“Kindred spirits are not so scarce as I used to think. It’s splendid to find out there are so many of them in the world.” ― L.M. Montgomery, Anne of Green Gables
Even though reading is primarily a solo activity, there are so many fun and beneficial ways to build community around reading. We’re excited to start a new series that interviews “everyday experts” (avid readers that were gracious enough to share their reading wisdom with us) on how they read, what tools they use, how reading shapes their worldview, and, for today’s topic, how reading helps them build community.
Meet our everyday experts:
How does reading help you build community?
Carrie: In her book Introverted Mom, author Jamie Martin says, “Great friends can lead us to great books, and great books can lead us to great friends.” Reading connects us to other people in ways that few other things can. We find out someone loves to read—and what they read—and instantly we already know a lot about his or her personality, interests, and beliefs. Personally, reading has led me to form some of my most cherished close friendships, as well as to join the extended community of bookish people connected by a simple “Oh, I love that book, too!”
Josh: I share what I am learning from my reading with friends because new ideas and deepened perspectives beg to be shared with others. Also, a mutual love for a book is a great tool to begin a friendship or build on an existing one.
Larissa: I love talking to friends and coworkers about what they are reading. It’s always fun to connect with someone over a book you’ve both read and loved (or hated!). It also makes me feel more in touch with what’s happening in culture to read things that are popular or recently released.
Ellen: Reading encourages me that those who believe differently than I are not strange. It helps me to explore a community that is diverse. Reading is also a great way to build a community of people who have varied interests and can share what they learn about in their reading!
Nathan: Every time I read a book, I think of a friend or coworker who would probably be interested in it. Many of my recommendations also come from these people, so we can have conversation about what we are reading and how it relates to each of us.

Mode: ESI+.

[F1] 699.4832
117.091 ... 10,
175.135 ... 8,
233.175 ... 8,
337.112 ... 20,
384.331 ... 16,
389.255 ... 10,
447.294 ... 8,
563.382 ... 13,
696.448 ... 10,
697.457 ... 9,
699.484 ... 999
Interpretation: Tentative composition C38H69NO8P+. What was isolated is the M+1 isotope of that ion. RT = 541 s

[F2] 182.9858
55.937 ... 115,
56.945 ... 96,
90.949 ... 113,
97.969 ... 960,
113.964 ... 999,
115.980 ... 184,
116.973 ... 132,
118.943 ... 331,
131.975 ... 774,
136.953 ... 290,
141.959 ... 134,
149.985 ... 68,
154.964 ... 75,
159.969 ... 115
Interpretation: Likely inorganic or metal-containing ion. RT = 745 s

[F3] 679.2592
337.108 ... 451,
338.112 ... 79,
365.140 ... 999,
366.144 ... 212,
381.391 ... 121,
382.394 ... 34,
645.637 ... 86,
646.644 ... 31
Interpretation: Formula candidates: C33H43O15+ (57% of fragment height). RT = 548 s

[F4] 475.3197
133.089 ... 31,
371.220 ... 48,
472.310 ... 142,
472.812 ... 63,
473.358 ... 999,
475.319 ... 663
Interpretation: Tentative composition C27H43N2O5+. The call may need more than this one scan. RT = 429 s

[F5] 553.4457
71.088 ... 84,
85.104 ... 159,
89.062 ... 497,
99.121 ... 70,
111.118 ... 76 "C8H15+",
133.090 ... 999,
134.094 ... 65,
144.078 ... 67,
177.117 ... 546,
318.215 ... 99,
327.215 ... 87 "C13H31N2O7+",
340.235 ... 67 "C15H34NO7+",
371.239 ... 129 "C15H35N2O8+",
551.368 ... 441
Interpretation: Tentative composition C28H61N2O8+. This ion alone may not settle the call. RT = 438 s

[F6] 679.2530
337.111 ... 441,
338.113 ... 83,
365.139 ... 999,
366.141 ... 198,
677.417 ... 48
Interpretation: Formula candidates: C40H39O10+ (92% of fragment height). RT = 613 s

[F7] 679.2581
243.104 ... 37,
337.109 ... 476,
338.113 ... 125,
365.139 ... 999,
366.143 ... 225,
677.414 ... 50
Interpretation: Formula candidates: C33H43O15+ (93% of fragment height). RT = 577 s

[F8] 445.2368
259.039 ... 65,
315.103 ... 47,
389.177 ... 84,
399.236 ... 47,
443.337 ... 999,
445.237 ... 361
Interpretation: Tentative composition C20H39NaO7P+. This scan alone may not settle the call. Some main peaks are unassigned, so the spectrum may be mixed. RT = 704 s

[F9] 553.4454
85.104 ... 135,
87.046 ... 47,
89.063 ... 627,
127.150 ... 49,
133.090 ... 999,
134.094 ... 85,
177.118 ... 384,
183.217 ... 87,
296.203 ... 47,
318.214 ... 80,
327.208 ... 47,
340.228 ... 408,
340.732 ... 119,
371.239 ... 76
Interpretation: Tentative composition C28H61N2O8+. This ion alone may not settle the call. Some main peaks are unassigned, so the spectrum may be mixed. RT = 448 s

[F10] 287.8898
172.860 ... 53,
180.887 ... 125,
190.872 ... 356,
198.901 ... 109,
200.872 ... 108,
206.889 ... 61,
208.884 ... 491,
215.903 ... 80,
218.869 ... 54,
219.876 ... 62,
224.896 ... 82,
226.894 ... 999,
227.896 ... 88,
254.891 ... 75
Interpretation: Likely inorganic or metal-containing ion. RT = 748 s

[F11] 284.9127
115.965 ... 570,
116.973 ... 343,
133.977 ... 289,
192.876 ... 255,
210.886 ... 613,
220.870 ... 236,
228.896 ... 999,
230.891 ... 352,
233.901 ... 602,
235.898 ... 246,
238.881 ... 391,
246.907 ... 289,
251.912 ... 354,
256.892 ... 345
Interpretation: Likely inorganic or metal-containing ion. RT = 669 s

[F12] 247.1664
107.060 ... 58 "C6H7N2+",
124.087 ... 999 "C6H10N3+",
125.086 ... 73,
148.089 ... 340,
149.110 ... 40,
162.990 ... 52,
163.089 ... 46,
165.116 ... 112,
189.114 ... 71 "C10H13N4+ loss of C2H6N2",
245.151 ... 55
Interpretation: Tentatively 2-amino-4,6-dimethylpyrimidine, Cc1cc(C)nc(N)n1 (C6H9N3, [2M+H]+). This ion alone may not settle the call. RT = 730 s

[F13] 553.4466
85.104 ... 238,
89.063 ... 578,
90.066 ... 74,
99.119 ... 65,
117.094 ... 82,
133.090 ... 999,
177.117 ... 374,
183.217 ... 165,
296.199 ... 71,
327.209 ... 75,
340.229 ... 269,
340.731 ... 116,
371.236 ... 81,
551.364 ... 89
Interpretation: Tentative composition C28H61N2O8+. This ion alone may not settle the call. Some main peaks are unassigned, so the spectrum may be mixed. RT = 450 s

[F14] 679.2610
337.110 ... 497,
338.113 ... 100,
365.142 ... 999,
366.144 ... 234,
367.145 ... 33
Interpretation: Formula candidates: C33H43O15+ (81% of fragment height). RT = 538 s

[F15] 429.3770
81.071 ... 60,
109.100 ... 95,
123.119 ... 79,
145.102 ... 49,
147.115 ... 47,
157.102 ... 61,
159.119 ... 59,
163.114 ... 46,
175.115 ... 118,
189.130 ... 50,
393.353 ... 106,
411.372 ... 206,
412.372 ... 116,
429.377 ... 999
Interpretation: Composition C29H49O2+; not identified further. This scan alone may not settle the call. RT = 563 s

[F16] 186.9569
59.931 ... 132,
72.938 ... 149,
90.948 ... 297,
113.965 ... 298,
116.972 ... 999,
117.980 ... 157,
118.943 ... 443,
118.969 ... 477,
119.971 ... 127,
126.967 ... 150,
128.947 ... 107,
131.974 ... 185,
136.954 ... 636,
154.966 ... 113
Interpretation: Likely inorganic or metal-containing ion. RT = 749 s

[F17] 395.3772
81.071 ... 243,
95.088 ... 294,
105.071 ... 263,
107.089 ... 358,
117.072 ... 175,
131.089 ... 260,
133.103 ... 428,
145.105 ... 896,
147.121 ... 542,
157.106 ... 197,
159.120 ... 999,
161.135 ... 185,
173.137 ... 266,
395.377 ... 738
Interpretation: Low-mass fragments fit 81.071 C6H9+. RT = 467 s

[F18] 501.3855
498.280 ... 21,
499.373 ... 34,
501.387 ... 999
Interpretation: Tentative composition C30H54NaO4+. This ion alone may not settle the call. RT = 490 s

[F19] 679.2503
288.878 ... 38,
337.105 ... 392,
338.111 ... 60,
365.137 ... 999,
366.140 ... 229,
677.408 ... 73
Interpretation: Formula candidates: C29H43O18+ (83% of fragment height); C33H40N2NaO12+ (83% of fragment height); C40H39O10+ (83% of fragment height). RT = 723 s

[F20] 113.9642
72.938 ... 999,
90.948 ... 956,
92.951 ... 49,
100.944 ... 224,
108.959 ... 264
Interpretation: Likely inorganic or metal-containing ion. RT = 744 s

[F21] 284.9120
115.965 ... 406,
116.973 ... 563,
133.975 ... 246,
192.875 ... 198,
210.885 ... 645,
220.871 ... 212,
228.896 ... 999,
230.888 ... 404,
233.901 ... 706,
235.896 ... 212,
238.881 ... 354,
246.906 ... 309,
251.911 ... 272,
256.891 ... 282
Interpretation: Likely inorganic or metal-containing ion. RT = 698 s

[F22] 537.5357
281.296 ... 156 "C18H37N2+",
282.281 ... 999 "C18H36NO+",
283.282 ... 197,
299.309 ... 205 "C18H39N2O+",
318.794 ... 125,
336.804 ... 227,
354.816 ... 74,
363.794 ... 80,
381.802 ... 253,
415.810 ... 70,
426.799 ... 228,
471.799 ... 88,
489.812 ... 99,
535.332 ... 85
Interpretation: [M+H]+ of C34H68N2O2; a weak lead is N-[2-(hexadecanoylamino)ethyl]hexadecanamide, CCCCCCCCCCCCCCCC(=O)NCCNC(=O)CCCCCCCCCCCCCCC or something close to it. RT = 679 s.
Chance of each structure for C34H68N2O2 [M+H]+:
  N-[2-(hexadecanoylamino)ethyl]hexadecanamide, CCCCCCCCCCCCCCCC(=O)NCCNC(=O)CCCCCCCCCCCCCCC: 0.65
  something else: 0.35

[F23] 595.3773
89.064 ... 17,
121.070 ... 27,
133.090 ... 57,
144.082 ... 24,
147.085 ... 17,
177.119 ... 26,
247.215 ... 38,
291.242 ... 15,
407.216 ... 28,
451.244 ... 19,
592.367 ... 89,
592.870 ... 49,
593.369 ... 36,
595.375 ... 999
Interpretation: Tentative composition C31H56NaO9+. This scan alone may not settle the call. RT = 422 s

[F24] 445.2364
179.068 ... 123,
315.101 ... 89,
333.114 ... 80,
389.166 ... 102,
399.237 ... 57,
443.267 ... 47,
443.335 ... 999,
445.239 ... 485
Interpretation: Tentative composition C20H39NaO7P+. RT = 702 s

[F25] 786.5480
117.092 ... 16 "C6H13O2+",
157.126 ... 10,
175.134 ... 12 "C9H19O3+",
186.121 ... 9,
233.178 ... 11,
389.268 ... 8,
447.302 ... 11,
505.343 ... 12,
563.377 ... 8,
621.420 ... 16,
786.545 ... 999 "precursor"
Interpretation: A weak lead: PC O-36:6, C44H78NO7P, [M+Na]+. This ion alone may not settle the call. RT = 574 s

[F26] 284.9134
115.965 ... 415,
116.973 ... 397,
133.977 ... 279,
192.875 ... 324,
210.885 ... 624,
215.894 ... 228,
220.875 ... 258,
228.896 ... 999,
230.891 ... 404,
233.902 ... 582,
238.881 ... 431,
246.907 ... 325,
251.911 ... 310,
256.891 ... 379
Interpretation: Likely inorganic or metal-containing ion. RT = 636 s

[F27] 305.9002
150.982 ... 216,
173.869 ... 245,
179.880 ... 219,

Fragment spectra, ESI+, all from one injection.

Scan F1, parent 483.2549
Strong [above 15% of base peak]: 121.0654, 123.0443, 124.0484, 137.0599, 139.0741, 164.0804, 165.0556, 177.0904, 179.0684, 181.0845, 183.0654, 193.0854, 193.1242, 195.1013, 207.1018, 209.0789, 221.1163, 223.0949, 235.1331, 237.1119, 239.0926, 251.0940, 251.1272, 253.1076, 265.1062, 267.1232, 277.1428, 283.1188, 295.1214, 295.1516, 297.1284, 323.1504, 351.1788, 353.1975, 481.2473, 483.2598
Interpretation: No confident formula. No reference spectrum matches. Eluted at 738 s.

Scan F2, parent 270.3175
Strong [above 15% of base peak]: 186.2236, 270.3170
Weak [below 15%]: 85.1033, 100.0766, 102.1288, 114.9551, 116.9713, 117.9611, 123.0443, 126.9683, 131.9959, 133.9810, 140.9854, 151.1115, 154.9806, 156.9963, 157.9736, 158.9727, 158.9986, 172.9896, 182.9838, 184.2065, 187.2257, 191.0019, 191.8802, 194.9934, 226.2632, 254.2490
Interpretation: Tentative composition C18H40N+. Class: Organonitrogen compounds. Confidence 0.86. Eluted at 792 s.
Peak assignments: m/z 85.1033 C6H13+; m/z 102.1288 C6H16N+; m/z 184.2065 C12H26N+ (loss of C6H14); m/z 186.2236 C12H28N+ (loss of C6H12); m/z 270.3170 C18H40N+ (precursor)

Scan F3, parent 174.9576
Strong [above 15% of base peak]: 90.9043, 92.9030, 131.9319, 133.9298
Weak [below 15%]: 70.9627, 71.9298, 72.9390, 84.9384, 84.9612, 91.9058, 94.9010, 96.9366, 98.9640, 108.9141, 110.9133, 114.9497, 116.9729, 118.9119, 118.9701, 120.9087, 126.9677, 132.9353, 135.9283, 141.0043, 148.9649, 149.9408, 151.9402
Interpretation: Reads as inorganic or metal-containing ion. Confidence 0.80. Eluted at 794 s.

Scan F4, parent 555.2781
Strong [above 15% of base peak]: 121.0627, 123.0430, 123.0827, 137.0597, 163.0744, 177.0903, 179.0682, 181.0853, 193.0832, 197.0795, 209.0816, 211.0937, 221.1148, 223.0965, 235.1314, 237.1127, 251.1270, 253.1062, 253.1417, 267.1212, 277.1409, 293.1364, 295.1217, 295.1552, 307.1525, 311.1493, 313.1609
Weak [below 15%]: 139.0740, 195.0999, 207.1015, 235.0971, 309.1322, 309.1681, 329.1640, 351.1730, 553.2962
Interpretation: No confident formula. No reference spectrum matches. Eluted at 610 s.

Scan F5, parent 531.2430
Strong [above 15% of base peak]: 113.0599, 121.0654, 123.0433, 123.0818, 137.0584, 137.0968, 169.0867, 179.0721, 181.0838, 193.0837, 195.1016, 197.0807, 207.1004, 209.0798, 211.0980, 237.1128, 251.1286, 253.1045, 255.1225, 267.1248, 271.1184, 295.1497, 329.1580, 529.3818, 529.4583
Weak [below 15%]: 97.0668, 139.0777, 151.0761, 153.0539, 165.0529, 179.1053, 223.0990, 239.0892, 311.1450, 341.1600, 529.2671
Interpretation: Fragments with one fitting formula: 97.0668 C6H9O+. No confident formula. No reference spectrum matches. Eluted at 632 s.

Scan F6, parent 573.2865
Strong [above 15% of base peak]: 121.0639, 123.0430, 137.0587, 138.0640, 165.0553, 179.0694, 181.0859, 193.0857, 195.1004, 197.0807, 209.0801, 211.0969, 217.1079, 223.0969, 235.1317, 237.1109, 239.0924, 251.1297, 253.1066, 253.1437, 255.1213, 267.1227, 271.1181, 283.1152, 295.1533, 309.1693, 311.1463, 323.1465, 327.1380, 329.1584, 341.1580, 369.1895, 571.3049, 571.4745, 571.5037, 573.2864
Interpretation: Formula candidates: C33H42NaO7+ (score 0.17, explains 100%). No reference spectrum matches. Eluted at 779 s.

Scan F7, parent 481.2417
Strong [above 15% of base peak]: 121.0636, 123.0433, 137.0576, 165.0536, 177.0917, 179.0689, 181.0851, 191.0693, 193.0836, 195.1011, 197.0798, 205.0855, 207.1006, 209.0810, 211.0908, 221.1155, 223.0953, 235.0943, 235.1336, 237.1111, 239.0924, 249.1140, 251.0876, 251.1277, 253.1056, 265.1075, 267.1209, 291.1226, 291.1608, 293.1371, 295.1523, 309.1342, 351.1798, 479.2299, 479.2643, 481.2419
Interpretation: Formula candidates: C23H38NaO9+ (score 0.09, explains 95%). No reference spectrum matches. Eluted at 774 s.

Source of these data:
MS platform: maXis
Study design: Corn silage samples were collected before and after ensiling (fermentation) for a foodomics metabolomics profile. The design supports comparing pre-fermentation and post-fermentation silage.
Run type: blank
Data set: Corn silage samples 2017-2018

What are some ways you read with others? Have you been in or are you currently in a book club?
Nathan: I have been in a couple of reading groups, but the main way I read with others is through discussion and recommendations. I love to share with people what I learned from a book and why I enjoyed it, and I get excited when they read it too.
Larissa: I am currently in two books clubs socially with friends, and I even make my coworkers do one as well to read books about marketing. I’ve also been known to buy my friends a book I really loved so I can get them to talk about it with me.
Ellen: Though most reading is on my own, I have been in book clubs before through church and with friends at work. I am currently in a book club through group counseling. I have also met weekly with a friend reading through a book, and some of the books I read are for seminary.
Josh: I am in a book club that just started two months ago. Our first two books have been books that I would not have chosen but have been beneficial to read and discuss. I enjoy the fact that there are other people reading alongside me who will bring greater insight that develops into meaningful conversations together. Also, my wife and I read together occasionally.
Carrie: I have never been in a formal book club, but informally my close circle of friends and I frequently discuss the books we’re reading and—if we’ve been reading the same book recently—we talk about our reactions to certain scenes, characters, or plot points. There are also groups on Facebook where avid readers of the same genre frequently discuss favorite books or themes, etc. As far as non-fiction, I’ve been in small group settings where we all read the same book and discussed it together.
Do you have any online tools or apps you use for reading recommendations and tracking, like GoodReads? If so, how do you use them?
Larissa: I am obsessed with my library app (I still use Overdrive but Libby is the next version of this). Ninety-nine percent of the books I read are either on my Kindle or an audiobook—all for free through the library! I sleep with my Kindle. I might have a problem. I use lots of book sites for recommendations—Modern Mrs. Darcy, PureWow Books, Penguin Newsletter, Off the Shelf, people I follow on Instagram, etc. I have WAY more recommendations than I could every actually read.
Nathan: I use Goodreads to track reading and see what my friends are reading. If I notice multiple friends have read a book, I am much more likely to pick it up. The recommendations that don’t come from friends often come from social media, be it Goodreads, Twitter, a blog, or a podcast. I follow several of my favorite authors, teachers, and thinkers on various platforms, and they often cite and recommend books they have read.
Carrie: I use Goodreads! Being able to “shelve” books on Goodreads by year read, as well as its own reading challenge (which I do participate in), gives me a quick glance at how many books I’ve read so far.
Josh: No, I’ve learned of the vast majority of my books from friends, co-workers, professors, etc.
Ellen: Not really, I find recommendations from the library and from friends who also read.